Voice-tech: The talk of the 2016 holiday season
For the 2014 holiday season, I made a list of useful new consumer health tech for this blog that included Amazon Echo, just introduced for $100 (with Amazon Prime). I thought this reasonably priced smart home device with voice-recognition technology had great potential for my elderly mother and a family member with a disability, especially since no smartphone or keyboard was required. It seemed this hands-free device for the home had made ambient technology accessible for mass adoption.
We had a lively family discussion during the 2014 holidays with every generation weighing in on the various new technologies. There were concerns about privacy with Amazon’s AI voice assistant Alexa, who was always ‘listening’.Fast forward, and voice-tech is the talk of the 2016 holiday season. Click To Tweet
This season, Amazon is already on its second generation of a much smaller Amazon Echo – Dot. With multiple Dots, you can economically add Alexa functionality to multiple rooms in the home. Google is also expanding its stake in the smart home market with the Google Home assistant, powered by the ‘Ok Google’ AI.Both Amazon and Google are vying to be 'the' smart hardware for your Home-as-a-Platform. Click To Tweet
For many, the choice of a smart home device depends on a buyer’s existing devices and use of a platform. But loyalty to a platform matters less to an aging population who may be interested in a particular feature and ease of functionality.
Is this the hardware Apple should have built?
Amazon’s Echo products have been an interesting evolution. The toddler in the next generation of AI is still stumbling to get the respect of the super tech savvy crowd, but it doesn’t seem to matter.
My esteemed colleague Michael Hiltzik went to great lengths to explain why the Amazon Echo — one of the hottest consumer products of the year — isn’t all it’s cracked up to be …
He’s right. And he’s wrong.
First, what you need to know about Mike is that, unlike me, he tends to be an early adopter. If there’s a shiny new electronic toy to be played with, chances are he’s got it.
But I can say this: I got an Echo a couple of weeks ago and it’s awesome. – David Lazarus, LA Times
The potential of this simple tech, even for one function – playing a music playlist or providing accessibility for a disabled person, makes it worth it for some folks, especially at the holiday price of $39.99 for the Dot. Amazon’s business model also appears to be suited to this type of tech. Amazon makes money on whatever you buy through its platform, so it doesn’t depend heavily on advertising as a middleman. You can purchase directly through Amazon and have products or services delivered seamlessly. By the way, Amazon also reports commercial drone delivery has taken its first step.Would Steve Jobs would have priced such a sleek device so handsomely or accessibly? Click To Tweet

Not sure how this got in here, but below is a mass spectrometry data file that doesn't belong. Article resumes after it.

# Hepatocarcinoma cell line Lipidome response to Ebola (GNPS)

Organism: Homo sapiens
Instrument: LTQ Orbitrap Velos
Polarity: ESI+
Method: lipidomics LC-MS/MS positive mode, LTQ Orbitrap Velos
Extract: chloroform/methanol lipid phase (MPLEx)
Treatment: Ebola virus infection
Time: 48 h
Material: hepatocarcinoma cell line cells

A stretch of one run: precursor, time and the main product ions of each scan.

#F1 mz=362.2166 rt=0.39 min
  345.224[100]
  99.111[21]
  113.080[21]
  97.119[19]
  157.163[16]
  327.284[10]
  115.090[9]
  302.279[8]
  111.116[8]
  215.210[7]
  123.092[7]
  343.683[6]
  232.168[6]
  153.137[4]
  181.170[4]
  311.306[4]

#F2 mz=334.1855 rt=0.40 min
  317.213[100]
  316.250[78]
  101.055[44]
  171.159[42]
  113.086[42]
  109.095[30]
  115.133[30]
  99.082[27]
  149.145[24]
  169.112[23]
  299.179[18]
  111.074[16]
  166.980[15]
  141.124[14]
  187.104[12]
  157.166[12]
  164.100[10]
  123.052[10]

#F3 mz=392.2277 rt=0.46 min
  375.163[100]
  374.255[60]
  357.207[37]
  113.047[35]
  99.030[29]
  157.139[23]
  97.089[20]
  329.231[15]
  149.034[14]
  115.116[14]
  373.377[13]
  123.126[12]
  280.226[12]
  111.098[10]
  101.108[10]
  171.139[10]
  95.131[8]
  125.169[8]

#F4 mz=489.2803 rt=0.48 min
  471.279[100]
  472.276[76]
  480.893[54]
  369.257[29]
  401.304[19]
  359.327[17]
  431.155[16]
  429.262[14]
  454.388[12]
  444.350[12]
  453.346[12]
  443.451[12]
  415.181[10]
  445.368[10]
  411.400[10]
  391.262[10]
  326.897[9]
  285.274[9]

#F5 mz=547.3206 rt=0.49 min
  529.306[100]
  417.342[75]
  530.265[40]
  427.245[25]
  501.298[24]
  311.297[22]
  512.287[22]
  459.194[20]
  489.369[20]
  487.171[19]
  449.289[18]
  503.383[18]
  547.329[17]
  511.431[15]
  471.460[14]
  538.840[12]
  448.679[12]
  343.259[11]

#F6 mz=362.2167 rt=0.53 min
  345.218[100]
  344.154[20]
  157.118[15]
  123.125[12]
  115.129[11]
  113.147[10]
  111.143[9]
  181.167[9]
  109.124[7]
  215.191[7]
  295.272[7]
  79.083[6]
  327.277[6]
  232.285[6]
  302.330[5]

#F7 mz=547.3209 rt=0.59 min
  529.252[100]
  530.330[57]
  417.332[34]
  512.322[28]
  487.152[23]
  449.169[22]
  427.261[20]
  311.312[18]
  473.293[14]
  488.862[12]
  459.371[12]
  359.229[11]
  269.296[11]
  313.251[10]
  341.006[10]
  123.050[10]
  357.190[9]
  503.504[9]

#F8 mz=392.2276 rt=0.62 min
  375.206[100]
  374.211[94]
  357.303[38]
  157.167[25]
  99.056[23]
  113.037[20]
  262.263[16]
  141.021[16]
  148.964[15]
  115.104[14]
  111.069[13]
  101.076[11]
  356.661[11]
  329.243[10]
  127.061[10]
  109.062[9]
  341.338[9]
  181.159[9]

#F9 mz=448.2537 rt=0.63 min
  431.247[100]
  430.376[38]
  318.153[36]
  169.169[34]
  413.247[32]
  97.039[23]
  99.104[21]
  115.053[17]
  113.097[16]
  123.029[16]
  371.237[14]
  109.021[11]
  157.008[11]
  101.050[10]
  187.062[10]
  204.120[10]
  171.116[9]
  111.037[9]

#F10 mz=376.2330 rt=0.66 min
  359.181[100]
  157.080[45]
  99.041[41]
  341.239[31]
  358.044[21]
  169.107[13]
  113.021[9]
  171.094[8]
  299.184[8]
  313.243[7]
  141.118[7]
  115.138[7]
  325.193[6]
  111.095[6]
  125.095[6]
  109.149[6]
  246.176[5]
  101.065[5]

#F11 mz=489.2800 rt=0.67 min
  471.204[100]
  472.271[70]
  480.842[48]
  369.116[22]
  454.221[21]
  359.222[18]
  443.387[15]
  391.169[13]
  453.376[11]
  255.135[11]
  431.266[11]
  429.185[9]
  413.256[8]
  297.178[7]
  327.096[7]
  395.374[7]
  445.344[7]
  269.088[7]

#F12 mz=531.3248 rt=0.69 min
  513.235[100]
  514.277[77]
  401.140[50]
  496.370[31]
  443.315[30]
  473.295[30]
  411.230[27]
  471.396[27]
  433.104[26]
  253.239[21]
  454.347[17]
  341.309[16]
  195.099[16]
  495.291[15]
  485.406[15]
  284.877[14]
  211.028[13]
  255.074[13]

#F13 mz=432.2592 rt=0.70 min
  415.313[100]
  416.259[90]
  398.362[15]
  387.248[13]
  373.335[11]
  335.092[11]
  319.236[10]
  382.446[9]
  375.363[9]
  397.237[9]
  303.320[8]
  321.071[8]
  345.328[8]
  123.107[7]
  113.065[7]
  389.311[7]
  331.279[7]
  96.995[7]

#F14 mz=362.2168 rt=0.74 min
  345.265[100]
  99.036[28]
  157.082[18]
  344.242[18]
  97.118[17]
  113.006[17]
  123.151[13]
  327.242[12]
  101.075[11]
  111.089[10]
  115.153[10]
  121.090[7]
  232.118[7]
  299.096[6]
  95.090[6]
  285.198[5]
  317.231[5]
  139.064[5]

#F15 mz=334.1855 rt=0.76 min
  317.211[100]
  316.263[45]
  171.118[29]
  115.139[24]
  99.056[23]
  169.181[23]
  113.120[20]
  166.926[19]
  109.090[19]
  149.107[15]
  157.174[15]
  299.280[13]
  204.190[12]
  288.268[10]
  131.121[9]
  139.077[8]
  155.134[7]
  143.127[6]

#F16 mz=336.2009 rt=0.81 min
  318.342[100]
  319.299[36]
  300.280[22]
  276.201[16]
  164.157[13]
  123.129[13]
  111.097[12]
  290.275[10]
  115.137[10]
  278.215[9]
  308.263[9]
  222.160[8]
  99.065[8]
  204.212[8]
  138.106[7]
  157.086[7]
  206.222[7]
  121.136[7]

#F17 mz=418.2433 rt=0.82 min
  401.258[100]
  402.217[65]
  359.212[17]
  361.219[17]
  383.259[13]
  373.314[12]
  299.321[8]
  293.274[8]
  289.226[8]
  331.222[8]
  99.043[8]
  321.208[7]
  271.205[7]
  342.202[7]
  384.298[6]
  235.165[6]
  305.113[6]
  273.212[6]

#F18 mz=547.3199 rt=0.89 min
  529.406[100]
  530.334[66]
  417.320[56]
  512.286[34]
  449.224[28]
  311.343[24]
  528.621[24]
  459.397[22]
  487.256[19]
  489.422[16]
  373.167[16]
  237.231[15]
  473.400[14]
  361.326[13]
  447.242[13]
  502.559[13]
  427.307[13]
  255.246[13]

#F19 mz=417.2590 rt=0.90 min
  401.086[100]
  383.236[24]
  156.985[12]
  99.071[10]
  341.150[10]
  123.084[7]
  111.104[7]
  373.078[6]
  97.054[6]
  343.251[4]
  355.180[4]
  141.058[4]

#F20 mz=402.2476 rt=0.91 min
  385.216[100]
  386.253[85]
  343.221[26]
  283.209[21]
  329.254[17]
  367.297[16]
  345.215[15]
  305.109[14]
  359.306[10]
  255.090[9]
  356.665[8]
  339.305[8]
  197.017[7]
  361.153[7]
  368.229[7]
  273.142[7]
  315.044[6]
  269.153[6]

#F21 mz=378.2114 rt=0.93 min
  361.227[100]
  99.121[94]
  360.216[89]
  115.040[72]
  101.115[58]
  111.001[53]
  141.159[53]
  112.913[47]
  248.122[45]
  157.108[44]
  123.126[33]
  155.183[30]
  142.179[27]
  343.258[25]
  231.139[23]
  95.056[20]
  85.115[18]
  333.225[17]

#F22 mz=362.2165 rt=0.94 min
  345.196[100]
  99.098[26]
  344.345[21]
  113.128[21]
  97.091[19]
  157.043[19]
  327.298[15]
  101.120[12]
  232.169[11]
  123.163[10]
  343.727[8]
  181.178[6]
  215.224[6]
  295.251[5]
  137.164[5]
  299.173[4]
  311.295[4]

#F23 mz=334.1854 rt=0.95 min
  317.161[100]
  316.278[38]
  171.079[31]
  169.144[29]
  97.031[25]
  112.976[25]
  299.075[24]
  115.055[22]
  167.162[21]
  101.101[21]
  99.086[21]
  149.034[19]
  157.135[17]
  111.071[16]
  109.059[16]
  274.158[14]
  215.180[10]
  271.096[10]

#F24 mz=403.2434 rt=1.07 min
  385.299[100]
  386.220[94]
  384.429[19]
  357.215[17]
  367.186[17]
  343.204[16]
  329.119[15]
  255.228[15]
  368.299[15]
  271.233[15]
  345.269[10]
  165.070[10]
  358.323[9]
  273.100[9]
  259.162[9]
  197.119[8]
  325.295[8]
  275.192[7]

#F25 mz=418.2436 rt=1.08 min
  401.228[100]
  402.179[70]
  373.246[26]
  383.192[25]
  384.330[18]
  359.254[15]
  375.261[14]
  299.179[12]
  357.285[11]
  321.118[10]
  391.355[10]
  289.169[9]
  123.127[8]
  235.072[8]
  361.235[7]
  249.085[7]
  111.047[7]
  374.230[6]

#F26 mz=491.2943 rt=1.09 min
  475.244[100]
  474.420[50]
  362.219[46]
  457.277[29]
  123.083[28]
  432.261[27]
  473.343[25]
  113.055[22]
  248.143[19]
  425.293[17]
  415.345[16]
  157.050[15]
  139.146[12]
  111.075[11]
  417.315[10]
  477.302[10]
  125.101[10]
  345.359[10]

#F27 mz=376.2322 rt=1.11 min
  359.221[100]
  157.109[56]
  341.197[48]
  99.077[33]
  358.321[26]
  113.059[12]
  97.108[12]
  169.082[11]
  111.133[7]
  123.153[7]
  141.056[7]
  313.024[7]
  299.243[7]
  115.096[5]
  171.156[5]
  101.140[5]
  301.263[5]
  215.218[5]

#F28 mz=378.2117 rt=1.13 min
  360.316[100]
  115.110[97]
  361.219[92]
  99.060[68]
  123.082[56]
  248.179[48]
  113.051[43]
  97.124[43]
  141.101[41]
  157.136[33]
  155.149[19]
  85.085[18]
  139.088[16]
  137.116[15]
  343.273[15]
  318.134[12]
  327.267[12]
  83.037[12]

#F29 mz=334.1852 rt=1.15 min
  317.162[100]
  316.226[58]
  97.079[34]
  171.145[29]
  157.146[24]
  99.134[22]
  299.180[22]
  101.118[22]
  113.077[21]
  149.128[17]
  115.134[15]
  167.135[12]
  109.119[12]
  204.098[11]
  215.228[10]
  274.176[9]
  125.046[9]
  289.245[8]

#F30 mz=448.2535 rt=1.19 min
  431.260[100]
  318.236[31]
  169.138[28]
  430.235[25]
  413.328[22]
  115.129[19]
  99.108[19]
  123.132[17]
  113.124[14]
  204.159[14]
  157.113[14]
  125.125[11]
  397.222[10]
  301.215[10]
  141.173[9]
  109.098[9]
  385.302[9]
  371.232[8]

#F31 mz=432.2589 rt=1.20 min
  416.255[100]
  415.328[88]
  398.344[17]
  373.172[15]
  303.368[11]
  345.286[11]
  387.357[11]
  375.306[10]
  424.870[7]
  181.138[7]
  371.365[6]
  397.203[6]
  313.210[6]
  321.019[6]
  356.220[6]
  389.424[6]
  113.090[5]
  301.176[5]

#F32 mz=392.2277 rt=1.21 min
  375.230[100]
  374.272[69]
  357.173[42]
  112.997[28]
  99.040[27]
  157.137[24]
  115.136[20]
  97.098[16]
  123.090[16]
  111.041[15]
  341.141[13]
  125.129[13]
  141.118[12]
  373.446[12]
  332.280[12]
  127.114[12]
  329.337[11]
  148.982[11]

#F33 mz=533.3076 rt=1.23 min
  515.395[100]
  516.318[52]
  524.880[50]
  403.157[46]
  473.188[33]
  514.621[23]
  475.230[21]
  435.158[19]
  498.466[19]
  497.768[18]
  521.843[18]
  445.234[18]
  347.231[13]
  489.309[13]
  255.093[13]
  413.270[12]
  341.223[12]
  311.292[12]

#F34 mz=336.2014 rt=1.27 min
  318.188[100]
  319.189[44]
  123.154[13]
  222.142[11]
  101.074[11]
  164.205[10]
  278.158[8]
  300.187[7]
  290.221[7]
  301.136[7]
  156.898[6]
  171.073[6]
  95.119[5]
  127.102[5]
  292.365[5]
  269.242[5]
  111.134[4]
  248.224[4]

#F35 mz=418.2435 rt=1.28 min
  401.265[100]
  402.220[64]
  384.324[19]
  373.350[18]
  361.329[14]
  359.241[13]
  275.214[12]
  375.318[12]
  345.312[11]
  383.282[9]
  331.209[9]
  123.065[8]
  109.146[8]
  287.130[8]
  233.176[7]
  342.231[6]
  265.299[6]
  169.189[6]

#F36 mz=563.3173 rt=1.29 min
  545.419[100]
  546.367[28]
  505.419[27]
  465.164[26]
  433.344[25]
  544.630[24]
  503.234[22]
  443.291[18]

What ‘skills’ will healthcare develop for Amazon Alexa?
As I mentioned, the ease of voice-activated ambient tech offers many possibilities for the elderly and disabled. But anyone would benefit from less time on a screen, less keyboard typing, and less computer fatigue. What is more convenient than asking a question and getting an immediate answer?
Amazon’s Alexa may not have all the answers yet, but its learning system depends on building ‘skills’. Amazon calls its Alexa apps ‘skills’. I like the branding of skills. It sets the tone of one thing building upon another.
While thousands of Alexa skills have been developed, there are only a few in healthcare. Alexa’s list of commands includes making an appointment with a doctor.
Currently, some of the Alexa skills for healthcare include:
- Mount Sinai, for finding physicians linked to the Mount Sinai Health Partners program,
- Boston Children’s Hospital Kids MD for children’s fever and medication advice,
- Zika Facts and HealthBuddy for disease-specific information,
- Marvee care companion for aging family members,
- Health Care Genius for healthcare terminology like “What’s a deductible?”
What really amazed me as a healthcare technologist is just how easy it is to develop new skills (apps) for Alexa, and what the impact of this new app technology could be on healthcare as a whole. To say it’s revolutionary is truly an understatement. – Colin Rhodes, Healthcare CIO/CTO
There are also over 150 Alexa skills developed for Health & Fitness including using voice to check on Fitbit progress. It is interesting to note that Fitbit enjoys 49 or more percent of wearables adoption by those 45 and older according to Rock Health’s 2016 consumer survey on digital health. The survey found that “of those who bought their wearable, a third did so in the last three months and two thirds made the purchase in the last six months.”
People would be more inclined to use wearables and track their health if they knew their physician was using that information and it directly impacted their clinical care. – John Brownstein, Chief Innovation Officer, Boston Children’s Hospital
Consumer Intelligence Research Reports says more than 5 million Amazon Echo products have been sold in the last two years ahead of the 2016 holiday season. We can expect to hear Alexa roar in 2017.
Voice-recognition technology is a more human, person-centered and contextually personalized way to exchange data. Seamless, frictionless exchange of data is the goal of interoperability and what the patient/consumer wants. What healthcare ‘skills’ can you imagine for Amazon’s Alexa or other AI voice assistants for the home? Can you see a future for Alexa on FHIR?What amazed me as a healthcare technologist is just how easy it is to develop Alexa skills Click To Tweet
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